Kiss of Love – Protests on Moral Policing in India’s Cities
By on Wednesday, December 3rd, 2014

A campaign under the banner “kiss of love” has spread over various cities in India, including Kolkata, Mumbai and Delhi.

Protester organisers are interviewed on JNU campus. The “Kiss of Love” campaign was heavily covered by numerous media outlets.



The campaign originated in India’s southern state of Kerala in early November 2014 when activists organized on and offline protests in response to the attack on a coffee shop in Kozhikode by a group of people attached to the BJP’s – India’s governing party – youth wing. The café’s demolition had been a violent reaction to a news channel broadcasting a couple kissing and hugging at the café. The “Kiss of Love” protest argues against moral policing and aims to reinforce the freedom to express love and claim social spaces in the city. The campaign reached Delhi’s public space on November 8th 2014 when numerous protesters attempted to reach the RSS – a Hindu nationalist non-governmental organization – office in central Delhi, before being held back by Delhi police and attacked by right wing supporters.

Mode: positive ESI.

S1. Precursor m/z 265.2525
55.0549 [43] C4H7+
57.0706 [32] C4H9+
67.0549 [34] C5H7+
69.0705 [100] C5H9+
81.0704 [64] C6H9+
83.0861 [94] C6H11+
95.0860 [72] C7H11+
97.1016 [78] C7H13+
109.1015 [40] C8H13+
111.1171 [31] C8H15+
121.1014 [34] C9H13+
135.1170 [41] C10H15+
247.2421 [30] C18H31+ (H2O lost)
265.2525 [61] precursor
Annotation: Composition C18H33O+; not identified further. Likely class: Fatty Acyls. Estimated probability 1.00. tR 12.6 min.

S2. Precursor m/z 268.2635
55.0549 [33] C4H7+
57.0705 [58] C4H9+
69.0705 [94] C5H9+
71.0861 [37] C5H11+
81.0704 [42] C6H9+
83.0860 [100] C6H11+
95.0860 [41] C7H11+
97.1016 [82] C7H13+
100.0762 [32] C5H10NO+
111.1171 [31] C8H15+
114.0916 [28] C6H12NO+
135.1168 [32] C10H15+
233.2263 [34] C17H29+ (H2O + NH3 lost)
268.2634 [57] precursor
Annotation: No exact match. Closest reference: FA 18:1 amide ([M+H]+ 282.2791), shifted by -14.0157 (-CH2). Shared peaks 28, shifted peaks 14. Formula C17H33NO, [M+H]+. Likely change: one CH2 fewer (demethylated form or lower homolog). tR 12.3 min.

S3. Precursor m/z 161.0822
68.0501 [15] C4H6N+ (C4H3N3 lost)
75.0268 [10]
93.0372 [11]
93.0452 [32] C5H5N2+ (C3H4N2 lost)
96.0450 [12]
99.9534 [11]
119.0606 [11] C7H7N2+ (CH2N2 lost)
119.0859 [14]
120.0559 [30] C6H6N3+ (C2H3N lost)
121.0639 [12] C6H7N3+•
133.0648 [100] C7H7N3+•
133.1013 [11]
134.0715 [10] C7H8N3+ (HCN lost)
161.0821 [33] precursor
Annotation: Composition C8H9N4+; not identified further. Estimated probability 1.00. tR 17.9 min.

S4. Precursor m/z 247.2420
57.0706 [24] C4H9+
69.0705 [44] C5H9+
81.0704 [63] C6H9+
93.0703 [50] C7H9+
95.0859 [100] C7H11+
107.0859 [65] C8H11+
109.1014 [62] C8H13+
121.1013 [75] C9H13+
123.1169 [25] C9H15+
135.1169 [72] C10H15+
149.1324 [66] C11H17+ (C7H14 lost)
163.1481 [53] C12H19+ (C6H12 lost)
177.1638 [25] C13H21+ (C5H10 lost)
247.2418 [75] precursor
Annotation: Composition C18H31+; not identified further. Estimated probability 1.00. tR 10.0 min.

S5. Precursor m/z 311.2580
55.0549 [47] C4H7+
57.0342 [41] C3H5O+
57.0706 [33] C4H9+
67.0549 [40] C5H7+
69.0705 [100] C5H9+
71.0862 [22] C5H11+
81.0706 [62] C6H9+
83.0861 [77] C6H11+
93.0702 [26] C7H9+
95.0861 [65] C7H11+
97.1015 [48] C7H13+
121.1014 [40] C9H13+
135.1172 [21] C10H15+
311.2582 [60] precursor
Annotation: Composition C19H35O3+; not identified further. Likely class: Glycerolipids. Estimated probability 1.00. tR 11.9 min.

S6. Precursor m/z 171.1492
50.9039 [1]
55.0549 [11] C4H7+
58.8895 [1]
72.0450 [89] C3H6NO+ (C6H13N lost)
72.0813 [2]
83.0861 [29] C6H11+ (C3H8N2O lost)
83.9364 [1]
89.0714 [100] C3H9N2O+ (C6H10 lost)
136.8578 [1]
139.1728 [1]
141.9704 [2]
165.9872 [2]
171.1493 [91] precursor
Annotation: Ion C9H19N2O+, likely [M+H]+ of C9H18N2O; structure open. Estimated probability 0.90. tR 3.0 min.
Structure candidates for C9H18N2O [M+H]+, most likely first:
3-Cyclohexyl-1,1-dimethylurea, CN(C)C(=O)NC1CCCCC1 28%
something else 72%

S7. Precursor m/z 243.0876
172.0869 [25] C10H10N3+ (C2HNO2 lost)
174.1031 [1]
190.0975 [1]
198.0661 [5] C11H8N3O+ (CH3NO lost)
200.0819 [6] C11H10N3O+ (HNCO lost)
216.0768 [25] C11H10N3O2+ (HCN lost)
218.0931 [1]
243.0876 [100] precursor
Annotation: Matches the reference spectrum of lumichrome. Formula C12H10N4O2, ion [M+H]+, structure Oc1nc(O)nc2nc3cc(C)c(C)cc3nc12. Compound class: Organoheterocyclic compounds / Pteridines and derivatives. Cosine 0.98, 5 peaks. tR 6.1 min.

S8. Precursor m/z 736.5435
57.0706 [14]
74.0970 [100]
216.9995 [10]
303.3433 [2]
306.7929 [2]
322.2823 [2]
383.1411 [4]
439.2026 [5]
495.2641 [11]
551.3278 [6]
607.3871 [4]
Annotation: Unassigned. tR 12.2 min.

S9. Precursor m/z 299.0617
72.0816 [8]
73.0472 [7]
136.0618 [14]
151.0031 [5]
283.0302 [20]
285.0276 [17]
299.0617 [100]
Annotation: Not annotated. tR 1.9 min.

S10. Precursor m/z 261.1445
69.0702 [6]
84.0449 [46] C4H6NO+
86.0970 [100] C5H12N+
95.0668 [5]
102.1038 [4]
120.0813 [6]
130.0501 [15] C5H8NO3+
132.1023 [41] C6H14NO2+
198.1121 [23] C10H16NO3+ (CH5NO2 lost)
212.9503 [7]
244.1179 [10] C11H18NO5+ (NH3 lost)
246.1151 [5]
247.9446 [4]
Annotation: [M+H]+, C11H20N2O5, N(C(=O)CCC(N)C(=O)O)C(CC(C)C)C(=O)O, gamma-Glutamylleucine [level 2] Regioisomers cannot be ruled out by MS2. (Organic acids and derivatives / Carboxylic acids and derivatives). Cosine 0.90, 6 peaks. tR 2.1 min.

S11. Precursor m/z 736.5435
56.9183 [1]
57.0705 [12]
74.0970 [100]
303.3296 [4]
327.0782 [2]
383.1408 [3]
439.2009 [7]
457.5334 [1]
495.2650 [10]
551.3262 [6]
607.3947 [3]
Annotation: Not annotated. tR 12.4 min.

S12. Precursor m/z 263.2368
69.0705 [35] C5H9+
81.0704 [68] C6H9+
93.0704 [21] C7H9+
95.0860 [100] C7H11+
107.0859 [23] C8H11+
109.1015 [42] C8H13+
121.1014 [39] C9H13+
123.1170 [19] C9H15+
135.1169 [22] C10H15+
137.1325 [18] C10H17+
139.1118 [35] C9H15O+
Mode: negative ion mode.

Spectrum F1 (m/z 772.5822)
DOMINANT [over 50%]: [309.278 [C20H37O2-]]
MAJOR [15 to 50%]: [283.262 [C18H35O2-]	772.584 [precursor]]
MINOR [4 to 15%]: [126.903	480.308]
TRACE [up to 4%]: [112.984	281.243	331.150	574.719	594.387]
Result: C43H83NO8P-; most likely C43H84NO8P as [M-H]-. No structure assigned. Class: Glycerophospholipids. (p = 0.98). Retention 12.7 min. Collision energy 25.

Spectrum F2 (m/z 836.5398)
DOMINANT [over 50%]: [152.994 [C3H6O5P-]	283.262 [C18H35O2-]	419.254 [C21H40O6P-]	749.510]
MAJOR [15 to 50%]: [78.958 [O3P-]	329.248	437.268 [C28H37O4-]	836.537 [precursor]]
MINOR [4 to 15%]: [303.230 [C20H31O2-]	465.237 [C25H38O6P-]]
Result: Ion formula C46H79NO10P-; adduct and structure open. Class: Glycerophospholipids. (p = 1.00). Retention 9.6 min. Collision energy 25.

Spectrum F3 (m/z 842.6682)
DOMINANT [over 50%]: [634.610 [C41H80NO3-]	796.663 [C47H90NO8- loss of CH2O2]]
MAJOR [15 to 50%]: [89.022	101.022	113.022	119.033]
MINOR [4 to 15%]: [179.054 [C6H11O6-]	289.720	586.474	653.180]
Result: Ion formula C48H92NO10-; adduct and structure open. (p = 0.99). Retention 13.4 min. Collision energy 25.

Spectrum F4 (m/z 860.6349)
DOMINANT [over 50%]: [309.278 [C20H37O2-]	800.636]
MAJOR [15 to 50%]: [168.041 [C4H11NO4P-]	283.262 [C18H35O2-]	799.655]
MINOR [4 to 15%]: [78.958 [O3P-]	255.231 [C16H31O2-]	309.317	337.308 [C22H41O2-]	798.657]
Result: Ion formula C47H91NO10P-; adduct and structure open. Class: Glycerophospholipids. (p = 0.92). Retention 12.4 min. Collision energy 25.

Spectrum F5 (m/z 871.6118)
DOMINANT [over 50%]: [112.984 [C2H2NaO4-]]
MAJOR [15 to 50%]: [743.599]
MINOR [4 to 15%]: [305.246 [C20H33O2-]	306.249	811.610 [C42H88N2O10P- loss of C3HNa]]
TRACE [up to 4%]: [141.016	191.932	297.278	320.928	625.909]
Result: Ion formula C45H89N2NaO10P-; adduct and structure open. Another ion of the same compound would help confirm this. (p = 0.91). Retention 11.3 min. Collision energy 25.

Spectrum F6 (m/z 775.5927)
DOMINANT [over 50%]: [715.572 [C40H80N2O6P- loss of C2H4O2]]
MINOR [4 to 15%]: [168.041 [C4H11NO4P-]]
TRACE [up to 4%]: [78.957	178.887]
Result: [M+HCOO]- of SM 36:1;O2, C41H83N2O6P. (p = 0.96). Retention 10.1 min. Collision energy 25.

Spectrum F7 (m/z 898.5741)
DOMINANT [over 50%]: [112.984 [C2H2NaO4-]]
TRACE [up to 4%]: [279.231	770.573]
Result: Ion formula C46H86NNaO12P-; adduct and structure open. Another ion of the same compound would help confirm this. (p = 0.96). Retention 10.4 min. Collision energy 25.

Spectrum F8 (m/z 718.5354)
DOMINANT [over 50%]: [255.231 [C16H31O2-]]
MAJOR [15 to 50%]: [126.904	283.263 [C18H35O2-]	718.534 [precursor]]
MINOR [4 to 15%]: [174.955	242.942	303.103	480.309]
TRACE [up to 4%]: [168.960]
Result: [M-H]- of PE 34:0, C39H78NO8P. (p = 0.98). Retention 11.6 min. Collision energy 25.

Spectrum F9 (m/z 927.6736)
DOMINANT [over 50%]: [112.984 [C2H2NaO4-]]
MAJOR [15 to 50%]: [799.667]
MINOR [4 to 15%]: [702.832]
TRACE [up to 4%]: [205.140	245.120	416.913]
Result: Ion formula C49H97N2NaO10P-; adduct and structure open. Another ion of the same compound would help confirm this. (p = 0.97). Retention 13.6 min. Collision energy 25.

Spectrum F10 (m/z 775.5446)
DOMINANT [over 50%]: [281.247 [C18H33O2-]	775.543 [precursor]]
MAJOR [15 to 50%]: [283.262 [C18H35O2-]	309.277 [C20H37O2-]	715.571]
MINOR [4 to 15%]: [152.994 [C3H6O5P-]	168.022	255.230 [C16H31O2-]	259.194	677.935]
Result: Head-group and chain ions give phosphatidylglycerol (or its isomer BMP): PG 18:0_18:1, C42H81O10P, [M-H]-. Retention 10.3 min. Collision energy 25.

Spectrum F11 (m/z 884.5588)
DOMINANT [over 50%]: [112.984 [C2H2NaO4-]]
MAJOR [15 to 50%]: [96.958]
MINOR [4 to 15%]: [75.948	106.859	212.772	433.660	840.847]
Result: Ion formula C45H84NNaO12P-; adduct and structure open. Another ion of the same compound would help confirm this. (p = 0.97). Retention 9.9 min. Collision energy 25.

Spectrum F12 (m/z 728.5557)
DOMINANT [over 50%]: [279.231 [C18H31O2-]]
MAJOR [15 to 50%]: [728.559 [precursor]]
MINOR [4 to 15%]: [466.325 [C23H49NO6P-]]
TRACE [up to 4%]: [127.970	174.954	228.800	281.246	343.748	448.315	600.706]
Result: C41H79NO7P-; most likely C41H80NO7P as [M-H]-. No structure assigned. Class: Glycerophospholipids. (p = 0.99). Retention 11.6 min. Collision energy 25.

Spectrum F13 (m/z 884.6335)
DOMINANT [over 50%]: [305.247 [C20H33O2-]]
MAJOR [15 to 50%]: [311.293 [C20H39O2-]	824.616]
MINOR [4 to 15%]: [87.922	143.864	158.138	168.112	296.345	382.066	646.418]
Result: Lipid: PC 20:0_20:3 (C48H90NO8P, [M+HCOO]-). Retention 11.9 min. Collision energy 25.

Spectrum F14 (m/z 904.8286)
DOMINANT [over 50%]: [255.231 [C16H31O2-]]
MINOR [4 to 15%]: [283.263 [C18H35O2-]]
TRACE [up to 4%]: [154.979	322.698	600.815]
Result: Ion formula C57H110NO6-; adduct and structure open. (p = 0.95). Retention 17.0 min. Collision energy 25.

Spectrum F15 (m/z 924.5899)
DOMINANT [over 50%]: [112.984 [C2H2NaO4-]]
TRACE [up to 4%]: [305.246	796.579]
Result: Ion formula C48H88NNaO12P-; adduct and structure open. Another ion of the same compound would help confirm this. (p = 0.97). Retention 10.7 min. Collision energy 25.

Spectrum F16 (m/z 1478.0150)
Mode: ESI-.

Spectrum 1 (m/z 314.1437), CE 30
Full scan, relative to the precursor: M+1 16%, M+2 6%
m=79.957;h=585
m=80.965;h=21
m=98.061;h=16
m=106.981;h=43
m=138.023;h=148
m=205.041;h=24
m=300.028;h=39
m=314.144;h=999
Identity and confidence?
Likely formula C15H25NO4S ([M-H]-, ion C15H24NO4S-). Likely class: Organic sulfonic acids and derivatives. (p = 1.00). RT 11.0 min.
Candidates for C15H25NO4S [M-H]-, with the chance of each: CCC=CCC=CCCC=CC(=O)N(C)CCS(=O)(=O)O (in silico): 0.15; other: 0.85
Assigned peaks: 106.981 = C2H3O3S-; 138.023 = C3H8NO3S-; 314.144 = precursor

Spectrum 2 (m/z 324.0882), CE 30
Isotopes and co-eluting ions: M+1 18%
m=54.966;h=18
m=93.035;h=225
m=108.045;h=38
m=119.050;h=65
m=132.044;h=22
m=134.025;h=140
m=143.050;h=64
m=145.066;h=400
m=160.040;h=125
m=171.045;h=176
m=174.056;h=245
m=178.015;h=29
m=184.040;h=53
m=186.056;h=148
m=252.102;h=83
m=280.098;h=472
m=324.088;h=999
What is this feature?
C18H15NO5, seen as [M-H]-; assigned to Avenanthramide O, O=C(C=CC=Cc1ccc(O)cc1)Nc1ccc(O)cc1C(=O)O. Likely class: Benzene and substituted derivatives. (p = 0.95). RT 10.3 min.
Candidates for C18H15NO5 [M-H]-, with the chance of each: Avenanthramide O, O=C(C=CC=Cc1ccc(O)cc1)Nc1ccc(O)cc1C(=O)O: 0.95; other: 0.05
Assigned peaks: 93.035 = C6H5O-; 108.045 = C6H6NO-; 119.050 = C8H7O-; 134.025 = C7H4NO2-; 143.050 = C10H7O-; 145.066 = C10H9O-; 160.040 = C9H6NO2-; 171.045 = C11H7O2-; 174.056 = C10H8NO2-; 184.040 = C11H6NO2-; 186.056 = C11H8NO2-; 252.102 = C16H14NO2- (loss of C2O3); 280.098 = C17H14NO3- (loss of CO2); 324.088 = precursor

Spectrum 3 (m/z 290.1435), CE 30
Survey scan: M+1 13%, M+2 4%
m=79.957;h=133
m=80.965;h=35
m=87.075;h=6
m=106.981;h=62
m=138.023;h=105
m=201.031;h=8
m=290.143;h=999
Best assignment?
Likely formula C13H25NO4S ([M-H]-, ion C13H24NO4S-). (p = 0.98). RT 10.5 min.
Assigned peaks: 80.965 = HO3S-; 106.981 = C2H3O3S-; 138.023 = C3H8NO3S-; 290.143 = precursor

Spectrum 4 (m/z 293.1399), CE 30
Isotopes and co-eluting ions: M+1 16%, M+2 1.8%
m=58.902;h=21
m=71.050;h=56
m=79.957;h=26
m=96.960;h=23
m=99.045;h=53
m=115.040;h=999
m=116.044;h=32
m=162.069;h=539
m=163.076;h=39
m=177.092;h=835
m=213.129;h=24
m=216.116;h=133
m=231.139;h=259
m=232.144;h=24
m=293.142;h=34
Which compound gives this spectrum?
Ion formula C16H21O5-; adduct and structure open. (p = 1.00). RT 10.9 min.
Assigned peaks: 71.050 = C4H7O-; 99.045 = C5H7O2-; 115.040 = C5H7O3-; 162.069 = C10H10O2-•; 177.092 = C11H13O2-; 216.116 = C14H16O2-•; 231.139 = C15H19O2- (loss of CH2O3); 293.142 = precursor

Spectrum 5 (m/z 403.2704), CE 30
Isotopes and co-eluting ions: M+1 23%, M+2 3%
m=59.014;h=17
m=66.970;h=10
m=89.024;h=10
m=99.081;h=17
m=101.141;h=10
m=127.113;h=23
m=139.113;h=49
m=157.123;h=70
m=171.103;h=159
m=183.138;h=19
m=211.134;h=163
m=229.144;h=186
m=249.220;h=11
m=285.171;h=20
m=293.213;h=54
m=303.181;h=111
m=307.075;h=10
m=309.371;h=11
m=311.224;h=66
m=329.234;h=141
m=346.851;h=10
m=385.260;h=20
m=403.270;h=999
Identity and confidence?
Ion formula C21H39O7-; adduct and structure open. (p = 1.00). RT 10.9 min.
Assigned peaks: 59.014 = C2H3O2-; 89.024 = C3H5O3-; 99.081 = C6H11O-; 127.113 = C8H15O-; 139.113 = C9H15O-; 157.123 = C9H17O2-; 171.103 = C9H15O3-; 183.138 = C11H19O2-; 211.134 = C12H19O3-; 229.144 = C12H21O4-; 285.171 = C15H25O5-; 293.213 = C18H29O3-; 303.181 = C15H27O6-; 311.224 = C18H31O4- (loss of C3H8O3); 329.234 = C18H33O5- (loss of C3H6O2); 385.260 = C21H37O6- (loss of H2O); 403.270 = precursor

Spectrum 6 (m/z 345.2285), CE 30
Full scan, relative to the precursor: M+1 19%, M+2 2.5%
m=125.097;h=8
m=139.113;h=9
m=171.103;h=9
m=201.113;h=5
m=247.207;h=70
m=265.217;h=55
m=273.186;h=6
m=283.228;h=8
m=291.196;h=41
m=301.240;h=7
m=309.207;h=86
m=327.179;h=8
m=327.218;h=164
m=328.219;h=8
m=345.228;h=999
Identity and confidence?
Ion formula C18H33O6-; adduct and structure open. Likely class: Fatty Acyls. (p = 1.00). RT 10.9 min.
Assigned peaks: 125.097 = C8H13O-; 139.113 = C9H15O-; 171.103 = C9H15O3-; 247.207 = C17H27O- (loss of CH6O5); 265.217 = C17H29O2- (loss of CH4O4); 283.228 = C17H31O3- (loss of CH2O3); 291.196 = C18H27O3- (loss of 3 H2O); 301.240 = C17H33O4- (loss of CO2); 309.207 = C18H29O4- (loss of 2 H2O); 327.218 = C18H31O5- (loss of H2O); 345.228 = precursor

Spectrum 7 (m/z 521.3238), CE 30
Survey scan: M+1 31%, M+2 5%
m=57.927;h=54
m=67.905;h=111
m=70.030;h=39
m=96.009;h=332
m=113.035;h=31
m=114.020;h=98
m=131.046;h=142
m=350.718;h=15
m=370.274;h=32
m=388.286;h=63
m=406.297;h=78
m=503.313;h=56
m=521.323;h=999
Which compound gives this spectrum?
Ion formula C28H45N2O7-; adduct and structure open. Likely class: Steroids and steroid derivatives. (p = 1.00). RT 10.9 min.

A second protest organized by students from Jawaharlal Nehru University went by peacefully at JNU campus on November 9th. The campaign drew in national and international news coverage and continues on social media, where a heated debate on morality and the “Indianness” of public displays of affection is being fought.